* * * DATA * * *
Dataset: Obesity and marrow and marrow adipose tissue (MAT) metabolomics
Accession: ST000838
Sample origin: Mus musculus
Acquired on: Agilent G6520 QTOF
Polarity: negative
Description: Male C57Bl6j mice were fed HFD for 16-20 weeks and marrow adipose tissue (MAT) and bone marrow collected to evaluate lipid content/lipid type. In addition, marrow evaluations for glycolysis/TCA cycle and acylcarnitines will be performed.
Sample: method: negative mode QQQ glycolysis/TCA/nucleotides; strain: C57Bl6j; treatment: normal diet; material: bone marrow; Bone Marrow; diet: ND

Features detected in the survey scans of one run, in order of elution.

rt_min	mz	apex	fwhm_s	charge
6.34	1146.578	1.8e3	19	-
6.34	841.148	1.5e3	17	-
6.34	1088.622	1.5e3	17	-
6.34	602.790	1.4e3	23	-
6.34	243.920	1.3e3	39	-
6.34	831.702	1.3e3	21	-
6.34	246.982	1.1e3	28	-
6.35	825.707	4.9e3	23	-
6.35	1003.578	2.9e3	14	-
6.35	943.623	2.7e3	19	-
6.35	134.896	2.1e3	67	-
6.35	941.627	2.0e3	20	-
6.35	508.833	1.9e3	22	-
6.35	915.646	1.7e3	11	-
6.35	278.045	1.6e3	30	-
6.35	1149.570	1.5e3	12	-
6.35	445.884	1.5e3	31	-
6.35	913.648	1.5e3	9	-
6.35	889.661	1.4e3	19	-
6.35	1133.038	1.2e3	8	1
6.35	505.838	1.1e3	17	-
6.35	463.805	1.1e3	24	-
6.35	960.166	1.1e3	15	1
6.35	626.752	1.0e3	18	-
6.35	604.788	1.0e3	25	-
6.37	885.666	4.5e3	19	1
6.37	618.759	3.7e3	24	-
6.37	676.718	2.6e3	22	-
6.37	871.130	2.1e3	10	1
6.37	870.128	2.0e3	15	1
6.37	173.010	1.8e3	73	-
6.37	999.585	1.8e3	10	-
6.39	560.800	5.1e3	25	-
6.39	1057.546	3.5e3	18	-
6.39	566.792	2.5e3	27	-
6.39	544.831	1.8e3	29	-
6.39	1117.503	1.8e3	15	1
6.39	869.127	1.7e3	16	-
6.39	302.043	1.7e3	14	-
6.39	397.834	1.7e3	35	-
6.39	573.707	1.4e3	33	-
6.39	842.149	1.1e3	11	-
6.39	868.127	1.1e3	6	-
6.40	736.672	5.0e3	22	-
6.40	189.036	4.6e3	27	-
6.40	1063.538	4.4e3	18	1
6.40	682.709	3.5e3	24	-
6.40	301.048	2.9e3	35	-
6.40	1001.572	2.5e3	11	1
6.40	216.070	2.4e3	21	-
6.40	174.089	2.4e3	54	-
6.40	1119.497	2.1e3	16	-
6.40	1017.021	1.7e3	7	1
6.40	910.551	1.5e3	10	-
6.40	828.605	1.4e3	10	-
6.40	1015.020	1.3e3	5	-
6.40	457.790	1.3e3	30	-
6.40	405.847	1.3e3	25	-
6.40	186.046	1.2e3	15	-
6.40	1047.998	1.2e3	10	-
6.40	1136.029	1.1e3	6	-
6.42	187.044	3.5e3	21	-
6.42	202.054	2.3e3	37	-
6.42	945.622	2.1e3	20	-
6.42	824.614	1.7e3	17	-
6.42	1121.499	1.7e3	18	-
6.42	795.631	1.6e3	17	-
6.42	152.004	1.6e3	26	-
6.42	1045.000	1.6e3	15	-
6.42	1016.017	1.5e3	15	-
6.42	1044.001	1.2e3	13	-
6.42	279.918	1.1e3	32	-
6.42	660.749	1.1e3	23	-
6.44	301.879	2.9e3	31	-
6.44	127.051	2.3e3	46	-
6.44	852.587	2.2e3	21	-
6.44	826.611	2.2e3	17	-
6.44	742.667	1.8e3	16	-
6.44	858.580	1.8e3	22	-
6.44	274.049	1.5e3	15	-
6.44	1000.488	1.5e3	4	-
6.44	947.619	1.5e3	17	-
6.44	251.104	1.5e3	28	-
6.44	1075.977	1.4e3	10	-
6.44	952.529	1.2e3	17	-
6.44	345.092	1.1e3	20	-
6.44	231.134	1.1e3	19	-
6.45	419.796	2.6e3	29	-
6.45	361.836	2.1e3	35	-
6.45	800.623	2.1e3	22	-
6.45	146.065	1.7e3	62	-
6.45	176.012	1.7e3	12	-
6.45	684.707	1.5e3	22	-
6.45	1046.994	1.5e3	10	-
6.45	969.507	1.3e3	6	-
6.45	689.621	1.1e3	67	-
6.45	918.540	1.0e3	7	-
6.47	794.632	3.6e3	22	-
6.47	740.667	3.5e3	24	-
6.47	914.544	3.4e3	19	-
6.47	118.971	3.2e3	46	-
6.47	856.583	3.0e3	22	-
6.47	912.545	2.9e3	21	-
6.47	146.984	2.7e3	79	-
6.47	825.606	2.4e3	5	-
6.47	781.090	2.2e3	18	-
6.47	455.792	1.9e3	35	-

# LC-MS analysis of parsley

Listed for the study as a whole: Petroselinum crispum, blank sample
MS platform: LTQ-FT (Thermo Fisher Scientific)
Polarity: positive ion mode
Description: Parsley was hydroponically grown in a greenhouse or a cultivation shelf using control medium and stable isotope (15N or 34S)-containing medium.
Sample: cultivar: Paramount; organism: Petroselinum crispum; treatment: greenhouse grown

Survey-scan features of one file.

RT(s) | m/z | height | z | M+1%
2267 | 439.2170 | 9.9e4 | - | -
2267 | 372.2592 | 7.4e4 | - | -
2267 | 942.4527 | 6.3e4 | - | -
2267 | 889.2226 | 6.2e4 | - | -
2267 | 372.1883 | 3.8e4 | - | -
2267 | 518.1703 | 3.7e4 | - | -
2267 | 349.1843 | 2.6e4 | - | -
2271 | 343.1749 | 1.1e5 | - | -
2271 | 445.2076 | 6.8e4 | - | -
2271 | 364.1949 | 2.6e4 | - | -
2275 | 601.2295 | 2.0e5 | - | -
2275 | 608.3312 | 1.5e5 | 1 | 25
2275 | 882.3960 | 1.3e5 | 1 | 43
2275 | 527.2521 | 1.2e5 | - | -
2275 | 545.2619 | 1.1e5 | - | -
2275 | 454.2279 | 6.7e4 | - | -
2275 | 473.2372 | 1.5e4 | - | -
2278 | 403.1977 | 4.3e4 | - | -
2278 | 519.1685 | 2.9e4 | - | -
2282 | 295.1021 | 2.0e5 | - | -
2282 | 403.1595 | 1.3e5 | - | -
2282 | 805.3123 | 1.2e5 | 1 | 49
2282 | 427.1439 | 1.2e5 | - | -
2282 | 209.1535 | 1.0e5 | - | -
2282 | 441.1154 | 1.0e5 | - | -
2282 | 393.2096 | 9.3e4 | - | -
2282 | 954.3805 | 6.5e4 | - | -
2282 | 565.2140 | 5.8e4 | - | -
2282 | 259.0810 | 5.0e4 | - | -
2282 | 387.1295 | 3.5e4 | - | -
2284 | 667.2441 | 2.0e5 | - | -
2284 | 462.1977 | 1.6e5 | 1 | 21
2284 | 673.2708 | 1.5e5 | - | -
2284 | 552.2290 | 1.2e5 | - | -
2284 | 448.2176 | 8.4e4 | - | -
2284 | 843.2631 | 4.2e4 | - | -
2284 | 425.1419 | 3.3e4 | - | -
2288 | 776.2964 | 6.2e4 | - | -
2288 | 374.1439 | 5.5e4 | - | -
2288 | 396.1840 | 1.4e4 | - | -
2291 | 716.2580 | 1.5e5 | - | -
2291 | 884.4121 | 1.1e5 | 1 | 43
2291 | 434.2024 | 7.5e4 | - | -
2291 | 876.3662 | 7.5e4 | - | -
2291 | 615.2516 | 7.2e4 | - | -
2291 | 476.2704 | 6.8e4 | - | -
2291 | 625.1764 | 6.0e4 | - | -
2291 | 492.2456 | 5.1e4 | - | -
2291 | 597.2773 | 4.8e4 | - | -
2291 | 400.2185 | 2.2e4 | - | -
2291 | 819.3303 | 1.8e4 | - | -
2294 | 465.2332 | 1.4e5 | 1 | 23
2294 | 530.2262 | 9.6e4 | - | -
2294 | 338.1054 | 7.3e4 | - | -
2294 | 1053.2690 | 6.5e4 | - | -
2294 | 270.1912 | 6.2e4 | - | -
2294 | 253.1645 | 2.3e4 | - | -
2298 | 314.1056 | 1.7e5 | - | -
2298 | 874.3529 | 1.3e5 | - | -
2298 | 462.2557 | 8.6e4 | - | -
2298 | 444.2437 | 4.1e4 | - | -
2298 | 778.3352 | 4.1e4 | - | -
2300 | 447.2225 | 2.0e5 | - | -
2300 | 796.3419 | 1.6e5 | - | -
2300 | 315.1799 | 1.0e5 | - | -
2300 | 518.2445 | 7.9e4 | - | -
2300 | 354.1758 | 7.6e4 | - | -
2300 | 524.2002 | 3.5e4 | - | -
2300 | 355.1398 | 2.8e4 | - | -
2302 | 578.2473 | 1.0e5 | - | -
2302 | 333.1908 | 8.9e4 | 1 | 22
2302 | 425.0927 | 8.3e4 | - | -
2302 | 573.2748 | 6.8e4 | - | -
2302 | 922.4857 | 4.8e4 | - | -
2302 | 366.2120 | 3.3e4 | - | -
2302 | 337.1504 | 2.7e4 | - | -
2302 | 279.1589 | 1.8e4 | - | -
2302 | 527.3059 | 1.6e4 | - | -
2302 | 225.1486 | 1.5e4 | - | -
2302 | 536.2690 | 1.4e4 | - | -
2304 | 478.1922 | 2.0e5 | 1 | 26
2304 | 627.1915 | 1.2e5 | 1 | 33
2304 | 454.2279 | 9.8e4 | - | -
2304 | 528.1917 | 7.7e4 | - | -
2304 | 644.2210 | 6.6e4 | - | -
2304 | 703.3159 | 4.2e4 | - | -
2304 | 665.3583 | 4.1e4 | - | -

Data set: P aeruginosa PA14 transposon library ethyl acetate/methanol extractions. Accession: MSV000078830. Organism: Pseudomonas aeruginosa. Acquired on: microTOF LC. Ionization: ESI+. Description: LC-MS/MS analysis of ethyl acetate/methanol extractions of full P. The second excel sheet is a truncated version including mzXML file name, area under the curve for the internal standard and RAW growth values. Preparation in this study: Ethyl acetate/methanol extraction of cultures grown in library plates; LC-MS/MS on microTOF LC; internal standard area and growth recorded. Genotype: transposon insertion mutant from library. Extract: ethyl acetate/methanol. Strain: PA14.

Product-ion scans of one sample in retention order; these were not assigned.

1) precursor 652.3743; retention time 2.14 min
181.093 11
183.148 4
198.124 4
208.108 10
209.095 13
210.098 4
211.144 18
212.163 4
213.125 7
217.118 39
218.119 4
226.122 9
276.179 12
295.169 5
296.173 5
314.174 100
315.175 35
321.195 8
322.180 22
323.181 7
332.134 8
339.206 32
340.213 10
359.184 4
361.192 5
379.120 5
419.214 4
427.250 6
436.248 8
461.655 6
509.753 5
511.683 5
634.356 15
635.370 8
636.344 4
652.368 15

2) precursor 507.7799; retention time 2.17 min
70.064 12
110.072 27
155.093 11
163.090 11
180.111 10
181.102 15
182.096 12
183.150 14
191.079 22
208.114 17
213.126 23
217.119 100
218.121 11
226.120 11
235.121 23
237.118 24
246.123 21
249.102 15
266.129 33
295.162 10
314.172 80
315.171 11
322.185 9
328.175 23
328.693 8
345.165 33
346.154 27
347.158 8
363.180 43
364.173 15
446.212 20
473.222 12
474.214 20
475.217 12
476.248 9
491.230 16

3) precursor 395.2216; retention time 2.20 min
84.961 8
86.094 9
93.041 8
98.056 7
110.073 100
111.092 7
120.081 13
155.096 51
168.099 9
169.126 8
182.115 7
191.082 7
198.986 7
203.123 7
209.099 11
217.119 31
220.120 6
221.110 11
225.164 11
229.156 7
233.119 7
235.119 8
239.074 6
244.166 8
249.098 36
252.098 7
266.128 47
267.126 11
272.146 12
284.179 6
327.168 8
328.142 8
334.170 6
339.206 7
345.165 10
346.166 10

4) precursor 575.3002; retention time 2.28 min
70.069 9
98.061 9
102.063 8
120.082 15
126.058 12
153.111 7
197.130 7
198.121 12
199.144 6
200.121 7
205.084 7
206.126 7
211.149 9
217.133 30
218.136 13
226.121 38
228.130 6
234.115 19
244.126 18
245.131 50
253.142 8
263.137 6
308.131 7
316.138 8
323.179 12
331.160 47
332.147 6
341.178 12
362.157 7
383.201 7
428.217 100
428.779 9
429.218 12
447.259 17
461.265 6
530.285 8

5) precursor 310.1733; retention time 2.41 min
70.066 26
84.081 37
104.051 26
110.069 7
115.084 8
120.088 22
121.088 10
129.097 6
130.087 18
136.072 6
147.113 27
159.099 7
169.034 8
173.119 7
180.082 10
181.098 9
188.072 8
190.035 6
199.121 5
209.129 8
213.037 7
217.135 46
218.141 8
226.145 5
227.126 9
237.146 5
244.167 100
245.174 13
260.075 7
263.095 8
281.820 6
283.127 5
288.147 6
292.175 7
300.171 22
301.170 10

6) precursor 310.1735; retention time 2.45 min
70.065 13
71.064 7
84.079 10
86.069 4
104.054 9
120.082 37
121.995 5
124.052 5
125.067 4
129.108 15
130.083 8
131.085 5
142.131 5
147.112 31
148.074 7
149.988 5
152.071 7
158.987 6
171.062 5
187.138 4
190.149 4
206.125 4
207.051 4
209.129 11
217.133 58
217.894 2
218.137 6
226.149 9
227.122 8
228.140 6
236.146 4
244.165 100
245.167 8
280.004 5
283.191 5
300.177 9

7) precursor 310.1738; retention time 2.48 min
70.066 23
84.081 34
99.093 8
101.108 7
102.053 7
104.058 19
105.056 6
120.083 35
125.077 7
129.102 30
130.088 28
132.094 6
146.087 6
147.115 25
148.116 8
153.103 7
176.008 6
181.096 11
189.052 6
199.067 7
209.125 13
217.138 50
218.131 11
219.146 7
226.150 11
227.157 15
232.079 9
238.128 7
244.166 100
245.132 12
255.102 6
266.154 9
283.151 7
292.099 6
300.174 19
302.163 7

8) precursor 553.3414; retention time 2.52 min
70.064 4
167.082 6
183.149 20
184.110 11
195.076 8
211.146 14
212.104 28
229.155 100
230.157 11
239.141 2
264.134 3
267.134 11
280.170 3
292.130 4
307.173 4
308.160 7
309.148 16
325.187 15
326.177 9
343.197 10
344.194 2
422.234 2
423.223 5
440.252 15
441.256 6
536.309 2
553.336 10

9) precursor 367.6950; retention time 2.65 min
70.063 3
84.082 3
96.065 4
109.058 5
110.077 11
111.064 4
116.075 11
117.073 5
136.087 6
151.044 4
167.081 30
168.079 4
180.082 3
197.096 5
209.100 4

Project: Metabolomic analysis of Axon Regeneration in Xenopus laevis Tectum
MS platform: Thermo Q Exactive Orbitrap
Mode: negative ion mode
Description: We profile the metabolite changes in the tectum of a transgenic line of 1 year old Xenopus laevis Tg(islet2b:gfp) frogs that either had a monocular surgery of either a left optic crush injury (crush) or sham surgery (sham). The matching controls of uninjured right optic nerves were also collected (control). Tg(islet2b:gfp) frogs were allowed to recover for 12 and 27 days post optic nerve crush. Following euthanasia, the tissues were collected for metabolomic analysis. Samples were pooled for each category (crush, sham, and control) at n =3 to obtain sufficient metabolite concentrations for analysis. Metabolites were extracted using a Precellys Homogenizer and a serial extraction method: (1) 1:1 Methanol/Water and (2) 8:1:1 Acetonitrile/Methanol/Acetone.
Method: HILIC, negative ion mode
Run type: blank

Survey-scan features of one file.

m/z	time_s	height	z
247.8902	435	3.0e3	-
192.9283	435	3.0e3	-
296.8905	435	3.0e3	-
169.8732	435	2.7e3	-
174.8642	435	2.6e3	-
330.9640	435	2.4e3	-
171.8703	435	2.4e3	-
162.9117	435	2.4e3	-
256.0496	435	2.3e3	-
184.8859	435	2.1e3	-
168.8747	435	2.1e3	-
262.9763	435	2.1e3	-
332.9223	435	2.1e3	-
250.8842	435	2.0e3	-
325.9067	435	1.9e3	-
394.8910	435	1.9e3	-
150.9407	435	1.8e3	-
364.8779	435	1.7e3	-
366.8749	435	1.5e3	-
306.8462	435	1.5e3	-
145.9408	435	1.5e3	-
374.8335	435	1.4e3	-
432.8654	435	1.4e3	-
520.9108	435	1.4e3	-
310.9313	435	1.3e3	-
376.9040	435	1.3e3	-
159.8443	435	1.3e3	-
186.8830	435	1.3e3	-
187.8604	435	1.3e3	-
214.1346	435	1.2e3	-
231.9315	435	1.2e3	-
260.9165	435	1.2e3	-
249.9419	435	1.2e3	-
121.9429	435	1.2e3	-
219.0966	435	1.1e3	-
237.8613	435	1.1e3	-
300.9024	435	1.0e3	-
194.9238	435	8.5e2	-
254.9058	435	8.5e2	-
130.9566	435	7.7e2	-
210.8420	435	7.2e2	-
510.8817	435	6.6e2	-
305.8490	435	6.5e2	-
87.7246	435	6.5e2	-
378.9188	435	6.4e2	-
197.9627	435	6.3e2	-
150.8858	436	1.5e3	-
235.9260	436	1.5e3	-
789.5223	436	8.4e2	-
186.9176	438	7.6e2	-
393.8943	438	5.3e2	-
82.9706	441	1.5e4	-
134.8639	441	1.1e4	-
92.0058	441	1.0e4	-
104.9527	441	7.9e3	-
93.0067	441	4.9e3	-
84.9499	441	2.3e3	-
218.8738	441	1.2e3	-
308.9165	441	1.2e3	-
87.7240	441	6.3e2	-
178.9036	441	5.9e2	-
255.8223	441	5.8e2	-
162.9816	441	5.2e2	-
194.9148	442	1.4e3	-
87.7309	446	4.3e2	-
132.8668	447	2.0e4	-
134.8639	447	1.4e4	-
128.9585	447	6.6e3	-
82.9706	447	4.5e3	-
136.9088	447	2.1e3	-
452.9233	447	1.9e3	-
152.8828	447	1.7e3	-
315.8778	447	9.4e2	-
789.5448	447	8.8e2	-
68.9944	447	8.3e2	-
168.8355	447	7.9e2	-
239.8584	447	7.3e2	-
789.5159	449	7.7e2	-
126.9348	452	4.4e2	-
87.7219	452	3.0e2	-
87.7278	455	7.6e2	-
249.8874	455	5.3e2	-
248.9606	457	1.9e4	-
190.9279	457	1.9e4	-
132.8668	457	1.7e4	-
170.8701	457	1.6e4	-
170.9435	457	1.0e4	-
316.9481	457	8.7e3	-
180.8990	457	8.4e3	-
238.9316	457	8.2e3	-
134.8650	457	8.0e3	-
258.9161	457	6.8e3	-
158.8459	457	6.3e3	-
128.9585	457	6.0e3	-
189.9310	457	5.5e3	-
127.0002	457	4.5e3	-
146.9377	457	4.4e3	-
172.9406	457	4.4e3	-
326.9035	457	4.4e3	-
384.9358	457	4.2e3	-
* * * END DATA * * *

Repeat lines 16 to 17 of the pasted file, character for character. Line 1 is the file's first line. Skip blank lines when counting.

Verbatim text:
6.34	246.982	1.1e3	28	-
6.35	825.707	4.9e3	23	-